The War on Sweets: Saying No to Sugar (and Getting Kids to Eat Healthy)

Studies are cropping up all over the place about how horrible added sugars are for you — and your child

Several years ago, while visiting friends in Burlington, Vermont I overheard a conversation between a small child — probably no older than seven — and his mother, in a health food store. The boy was picking a snack from the bulk bins. He pointed to something, and his mom said “That has sugar in it.” Without skipping a beat, the boy pointed to something else and said “Ok, I’ll have this then.” My jaw almost hit the floor. No begging, no tantrums. The eighth wonder of the world: A child impervious to the sweet allure of sugar!? My kid will be like that, too, I thought smugly. Of course, I myself was probably digging some sort of chocolatey sweet treat out of a bulk bin while eavesdropping. But part of parenting is do what I say and not what I do, right?

I maintained the no-sugar thing for awhile with Coraline. For her first birthday, she blew out the candle on a piece of watermelon. This past Christmas, when all she asked for was jelly beans, I made sure that Santa brought her the fruit juice-sweetened variety from the health food store. (She crammed a handful in her mouth and spit them right back out.) These days I let her eat everything from dark chocolate to Yummy Earth Vitamin C Pops (which, despite what the name would have you believe, are nothing more than lollipops). I’ve been trying out the “everything in moderation” approach — if it’s not so forbidden then maybe she won’t go overboard when she has it — but it doesn’t really work with a small child who is so dramatically affected by the addictive quality of sugar and the effects it has on their blood sugar. Coraline asks for sweets constantly. And when she has them it’s like watching a car crash in slow motion: She runs around like a speed freak and then is suddenly sobbing hysterically on the floor (often screaming for more treats). It’s ugly.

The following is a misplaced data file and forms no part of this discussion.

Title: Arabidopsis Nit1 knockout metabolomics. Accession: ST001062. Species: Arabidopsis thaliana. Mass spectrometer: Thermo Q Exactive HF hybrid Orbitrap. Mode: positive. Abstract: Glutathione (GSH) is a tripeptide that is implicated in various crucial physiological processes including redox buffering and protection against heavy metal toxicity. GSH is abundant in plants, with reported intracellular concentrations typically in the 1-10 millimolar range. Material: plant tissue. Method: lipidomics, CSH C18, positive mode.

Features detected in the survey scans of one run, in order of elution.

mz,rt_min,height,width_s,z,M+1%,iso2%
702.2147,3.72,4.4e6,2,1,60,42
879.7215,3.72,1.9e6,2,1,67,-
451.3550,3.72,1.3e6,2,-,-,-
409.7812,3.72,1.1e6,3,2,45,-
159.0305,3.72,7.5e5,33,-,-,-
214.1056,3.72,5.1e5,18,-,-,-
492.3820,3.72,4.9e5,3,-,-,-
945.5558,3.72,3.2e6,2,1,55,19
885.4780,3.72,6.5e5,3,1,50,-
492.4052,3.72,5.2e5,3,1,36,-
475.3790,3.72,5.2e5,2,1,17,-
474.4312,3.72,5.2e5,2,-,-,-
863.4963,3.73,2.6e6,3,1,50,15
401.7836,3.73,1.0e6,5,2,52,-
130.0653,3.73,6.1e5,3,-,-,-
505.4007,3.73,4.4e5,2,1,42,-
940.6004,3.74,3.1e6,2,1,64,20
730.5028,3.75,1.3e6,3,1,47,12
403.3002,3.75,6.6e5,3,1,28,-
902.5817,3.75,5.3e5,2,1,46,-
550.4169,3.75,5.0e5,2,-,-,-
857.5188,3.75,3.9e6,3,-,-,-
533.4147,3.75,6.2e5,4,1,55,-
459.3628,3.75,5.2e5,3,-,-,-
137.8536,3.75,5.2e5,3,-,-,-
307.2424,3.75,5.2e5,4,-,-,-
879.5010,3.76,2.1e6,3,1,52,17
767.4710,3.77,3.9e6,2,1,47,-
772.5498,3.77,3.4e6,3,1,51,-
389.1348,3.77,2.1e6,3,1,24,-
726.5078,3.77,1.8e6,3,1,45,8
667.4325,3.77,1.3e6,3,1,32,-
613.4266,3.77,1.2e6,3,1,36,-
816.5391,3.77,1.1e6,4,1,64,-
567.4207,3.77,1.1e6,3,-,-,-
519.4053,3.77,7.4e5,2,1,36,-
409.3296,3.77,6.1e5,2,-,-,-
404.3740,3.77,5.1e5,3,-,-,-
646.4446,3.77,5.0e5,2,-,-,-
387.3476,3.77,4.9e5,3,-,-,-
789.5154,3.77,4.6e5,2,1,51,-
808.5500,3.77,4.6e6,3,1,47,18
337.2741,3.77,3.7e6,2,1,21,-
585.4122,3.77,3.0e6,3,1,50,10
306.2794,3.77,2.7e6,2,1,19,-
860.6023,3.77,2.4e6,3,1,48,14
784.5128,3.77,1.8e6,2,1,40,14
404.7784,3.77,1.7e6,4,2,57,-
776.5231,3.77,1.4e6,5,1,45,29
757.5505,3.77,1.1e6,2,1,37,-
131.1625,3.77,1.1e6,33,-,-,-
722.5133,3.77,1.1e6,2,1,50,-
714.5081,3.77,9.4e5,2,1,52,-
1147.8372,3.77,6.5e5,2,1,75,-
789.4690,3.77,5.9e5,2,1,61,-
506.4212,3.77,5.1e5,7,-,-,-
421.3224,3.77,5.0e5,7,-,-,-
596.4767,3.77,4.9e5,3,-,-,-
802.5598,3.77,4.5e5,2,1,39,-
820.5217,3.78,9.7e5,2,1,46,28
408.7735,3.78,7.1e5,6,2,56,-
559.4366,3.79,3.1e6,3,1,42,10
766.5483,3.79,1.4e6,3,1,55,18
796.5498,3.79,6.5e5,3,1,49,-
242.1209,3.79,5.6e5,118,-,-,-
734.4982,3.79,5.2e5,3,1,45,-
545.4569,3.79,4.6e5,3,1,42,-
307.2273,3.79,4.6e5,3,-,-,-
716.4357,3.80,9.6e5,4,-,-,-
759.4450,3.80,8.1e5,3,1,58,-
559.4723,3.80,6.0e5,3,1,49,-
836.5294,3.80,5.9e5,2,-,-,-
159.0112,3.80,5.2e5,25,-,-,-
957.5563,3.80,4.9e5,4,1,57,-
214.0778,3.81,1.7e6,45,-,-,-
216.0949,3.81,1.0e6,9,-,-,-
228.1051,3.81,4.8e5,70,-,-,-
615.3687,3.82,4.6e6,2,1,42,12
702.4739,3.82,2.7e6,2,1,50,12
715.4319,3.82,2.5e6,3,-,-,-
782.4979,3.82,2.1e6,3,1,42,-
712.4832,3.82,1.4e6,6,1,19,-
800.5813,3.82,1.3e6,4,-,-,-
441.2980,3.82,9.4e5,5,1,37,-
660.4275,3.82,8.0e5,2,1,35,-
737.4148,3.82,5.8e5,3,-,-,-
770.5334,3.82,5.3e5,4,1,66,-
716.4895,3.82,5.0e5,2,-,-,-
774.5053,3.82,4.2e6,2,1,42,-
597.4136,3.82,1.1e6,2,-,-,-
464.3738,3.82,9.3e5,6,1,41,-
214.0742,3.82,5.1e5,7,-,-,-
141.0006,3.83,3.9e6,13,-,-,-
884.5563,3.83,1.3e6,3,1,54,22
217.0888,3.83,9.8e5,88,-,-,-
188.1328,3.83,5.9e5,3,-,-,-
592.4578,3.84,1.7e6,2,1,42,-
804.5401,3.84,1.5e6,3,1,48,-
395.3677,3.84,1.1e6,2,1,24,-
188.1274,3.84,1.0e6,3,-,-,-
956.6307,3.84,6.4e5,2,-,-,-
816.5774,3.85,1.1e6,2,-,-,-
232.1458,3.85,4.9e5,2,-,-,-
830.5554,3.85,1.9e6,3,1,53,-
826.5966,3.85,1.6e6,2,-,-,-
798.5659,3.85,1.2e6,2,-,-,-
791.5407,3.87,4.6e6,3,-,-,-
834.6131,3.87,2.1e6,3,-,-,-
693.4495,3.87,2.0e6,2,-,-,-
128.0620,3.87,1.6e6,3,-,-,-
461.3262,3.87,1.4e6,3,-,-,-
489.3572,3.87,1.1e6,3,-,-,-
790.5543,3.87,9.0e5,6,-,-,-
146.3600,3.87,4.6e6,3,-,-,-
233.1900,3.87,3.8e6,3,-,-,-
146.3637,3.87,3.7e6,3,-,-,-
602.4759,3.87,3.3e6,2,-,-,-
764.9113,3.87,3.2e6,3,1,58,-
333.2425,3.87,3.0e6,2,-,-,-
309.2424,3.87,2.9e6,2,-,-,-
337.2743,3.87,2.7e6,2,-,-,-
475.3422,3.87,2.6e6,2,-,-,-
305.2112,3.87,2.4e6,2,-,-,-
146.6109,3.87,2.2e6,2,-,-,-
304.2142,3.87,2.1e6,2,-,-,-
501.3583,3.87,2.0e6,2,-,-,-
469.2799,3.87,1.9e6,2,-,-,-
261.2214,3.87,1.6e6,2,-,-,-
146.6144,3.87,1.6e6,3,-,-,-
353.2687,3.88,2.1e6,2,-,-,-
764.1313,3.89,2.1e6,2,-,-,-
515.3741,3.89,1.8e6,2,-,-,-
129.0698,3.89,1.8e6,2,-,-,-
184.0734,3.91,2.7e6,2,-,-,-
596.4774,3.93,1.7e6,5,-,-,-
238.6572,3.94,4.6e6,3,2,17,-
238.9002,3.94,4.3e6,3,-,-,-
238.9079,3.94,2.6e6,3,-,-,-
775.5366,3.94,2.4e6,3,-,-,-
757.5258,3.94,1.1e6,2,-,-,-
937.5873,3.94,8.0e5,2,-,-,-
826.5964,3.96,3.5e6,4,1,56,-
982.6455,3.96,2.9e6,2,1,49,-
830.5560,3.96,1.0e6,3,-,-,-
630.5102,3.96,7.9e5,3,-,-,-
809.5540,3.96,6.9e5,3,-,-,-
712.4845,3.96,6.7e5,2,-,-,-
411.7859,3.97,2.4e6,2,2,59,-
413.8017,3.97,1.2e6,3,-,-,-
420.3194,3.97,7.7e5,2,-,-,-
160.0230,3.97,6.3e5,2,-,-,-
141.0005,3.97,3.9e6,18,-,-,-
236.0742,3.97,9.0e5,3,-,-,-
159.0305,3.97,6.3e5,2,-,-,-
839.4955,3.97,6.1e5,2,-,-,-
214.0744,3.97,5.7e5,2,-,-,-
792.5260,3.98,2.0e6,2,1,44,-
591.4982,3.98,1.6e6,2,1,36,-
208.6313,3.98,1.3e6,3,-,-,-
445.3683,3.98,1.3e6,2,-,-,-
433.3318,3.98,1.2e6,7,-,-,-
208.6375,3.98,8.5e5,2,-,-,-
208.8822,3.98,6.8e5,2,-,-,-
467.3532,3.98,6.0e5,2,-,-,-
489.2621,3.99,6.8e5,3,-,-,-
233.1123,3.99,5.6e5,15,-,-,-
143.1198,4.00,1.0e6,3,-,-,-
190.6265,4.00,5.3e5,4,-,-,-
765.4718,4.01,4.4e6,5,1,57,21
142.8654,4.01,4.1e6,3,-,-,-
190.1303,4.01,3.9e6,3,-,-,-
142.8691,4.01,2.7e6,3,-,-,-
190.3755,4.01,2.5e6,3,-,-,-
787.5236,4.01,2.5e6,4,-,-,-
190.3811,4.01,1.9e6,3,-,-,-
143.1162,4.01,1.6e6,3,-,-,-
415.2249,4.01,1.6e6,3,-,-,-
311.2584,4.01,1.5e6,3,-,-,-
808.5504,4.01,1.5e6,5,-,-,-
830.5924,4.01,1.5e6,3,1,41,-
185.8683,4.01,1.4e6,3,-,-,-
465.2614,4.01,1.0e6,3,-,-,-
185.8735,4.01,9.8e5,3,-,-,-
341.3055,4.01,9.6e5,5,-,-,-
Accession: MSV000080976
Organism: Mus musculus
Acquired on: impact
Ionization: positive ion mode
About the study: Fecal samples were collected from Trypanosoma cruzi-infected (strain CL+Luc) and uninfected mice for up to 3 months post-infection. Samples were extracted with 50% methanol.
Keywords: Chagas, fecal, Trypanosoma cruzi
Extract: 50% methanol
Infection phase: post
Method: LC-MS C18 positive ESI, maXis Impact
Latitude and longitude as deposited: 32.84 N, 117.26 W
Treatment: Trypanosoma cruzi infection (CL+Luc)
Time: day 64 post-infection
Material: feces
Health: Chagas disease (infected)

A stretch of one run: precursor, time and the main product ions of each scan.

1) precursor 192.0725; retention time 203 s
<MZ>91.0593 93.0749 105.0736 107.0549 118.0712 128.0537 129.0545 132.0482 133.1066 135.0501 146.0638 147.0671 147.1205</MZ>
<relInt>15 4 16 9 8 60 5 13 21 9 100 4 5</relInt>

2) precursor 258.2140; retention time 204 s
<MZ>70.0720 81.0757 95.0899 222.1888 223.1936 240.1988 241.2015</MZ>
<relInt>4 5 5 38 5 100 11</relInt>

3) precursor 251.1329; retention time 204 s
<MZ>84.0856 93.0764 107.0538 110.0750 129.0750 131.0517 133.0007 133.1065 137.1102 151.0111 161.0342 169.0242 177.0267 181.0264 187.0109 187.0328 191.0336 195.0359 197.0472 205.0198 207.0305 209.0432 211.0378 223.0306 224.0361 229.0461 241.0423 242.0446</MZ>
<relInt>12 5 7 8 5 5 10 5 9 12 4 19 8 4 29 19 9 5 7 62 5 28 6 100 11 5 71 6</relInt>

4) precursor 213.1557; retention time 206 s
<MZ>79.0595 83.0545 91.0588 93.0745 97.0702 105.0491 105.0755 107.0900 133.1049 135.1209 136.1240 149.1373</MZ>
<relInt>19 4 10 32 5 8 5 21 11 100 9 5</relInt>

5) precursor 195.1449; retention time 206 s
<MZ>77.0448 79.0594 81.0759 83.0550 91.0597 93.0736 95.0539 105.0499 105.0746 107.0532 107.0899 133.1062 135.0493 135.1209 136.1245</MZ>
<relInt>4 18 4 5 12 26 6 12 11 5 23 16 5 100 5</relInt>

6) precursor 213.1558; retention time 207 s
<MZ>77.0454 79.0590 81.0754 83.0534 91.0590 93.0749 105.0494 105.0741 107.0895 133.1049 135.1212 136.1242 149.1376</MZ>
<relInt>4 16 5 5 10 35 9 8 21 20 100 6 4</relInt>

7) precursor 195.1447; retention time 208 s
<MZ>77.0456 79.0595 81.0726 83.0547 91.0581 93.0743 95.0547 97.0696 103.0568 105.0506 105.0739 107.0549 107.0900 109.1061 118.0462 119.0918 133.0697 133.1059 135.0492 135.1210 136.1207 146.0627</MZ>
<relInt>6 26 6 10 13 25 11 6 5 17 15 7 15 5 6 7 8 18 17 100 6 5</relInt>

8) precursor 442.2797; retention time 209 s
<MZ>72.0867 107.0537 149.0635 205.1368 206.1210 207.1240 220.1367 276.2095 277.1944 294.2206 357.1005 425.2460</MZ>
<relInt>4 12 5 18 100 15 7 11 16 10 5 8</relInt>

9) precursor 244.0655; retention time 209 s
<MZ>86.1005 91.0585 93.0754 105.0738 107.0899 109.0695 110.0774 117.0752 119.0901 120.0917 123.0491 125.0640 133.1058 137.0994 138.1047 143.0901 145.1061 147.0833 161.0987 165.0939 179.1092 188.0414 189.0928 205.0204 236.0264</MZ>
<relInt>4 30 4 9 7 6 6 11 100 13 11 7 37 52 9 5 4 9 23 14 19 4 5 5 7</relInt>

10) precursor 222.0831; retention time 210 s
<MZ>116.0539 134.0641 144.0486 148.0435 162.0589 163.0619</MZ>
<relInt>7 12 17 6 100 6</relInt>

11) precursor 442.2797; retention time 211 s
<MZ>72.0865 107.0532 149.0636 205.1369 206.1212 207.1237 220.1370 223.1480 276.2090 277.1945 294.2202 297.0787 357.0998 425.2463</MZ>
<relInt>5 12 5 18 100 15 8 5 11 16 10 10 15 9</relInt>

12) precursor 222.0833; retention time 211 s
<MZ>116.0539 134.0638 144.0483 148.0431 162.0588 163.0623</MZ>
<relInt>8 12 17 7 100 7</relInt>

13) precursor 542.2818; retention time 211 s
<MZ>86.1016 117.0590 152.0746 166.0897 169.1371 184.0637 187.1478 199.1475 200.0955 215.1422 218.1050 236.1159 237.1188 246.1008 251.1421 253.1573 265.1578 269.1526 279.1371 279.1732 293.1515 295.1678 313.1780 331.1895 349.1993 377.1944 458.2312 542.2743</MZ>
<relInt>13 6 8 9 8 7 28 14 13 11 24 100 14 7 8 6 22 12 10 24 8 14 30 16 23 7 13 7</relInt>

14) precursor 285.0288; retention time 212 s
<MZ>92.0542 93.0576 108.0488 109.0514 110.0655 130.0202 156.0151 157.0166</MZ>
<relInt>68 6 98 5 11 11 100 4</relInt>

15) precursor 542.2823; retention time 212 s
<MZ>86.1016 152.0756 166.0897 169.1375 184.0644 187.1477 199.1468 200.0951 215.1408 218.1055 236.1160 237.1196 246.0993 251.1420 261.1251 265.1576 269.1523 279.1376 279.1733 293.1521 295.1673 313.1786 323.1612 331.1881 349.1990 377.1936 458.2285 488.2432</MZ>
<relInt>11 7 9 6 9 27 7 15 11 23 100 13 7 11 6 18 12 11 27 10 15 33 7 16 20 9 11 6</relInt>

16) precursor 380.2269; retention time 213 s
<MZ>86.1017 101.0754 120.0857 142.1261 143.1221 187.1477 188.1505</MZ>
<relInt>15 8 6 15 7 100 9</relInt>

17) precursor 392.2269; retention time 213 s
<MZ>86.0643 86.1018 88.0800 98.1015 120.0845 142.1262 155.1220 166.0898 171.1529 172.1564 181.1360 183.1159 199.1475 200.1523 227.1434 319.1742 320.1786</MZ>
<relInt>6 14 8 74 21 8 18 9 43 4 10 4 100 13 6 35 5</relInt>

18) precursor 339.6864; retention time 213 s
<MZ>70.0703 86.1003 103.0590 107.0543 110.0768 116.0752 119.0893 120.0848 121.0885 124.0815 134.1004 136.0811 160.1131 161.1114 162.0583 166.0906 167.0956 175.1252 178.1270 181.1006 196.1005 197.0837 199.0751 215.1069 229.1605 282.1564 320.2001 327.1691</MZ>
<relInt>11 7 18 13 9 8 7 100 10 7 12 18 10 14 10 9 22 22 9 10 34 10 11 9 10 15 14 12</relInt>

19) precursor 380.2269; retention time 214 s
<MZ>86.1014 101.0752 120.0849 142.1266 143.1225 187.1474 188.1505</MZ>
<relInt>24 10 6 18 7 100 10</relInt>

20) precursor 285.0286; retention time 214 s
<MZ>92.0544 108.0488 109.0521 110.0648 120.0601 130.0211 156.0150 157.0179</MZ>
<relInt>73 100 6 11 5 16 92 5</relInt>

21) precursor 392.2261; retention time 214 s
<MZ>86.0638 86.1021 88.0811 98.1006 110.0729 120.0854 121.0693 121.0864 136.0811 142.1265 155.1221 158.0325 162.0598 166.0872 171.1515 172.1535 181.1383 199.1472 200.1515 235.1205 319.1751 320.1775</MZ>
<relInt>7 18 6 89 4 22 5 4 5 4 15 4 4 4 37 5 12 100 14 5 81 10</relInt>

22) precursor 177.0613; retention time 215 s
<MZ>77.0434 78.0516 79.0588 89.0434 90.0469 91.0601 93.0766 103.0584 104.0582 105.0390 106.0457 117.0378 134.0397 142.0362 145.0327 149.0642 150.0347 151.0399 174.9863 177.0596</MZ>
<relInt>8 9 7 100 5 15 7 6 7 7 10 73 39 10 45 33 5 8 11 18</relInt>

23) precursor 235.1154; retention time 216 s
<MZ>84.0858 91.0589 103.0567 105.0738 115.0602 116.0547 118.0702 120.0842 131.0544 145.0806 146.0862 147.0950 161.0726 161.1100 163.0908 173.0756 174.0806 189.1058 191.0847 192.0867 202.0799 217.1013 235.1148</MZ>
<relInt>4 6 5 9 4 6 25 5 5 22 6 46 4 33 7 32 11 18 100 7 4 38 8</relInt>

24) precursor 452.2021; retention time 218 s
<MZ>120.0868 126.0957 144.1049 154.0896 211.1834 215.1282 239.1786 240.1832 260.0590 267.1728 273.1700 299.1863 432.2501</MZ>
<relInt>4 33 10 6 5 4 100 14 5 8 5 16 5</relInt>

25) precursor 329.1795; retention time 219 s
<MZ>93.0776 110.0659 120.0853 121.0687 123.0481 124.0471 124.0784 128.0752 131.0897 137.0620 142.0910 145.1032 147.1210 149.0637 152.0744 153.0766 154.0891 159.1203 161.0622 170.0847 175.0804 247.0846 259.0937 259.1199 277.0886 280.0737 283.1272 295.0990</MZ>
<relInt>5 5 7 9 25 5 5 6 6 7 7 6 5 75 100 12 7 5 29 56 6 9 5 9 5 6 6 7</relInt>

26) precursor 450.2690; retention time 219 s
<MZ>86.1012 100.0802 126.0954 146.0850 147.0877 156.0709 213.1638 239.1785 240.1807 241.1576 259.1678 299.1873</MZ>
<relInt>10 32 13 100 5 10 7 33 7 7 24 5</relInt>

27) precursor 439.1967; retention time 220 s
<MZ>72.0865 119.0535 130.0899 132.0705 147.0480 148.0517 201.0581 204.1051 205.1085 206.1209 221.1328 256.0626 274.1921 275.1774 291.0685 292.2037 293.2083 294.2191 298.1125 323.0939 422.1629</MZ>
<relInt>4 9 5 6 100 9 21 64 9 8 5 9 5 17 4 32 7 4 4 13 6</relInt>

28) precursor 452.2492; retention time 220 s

White sugar leaches vitamins and minerals from the blood and bones, suppresses the immune system, causes extreme peaks and dips in blood sugar (causing everything from nausea and headaches to irritability and depression), and it does nothing for the waistline. If that’s what it does to a full size adult, just think of what it’s doing to a small, rapidly developing child. And many kids are eating lots of sugar all day long, because it is “hidden” in everything. According to the Environmental Working Group, 52 percent of kids’ cereals have more sugar per cup than three chocolate chip cookies (click here for the full report). Not quite the breakfast of champions. And don’t think you’re off the hook just because you buy EnviroKids; even if the word “sugar” doesn’t appear in the ingredients list, it could still be loaded with it. “Organic evaporated cane juice” is sugar, just with a fancy name. And being organic does not somehow make it healthier in this case. High fructose corn syrup (HFCS), a common additive in a scary amount of processed foods, wreaks the same havoc on the system as white sugar. Even a glass of orange juice can spike blood sugar as badly as a candy bar.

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Natural sweeteners like molasses, agave, and fruit juice are all healthier ways to sweeten things, because they don’t spike blood sugar levels. Lot of products — like Barbara’s Original Puffins cereal and So Delicious Coconut Milk “ice cream” — use these alternatives, making them better choices for everyone, but especially the little ones. After yesterday’s jelly bean feast (and inevitable hard crash) I’m ditching the moderation motto and re-instituting a no-sugar policy for Coraline and myself. I think we’ll both be happier for it.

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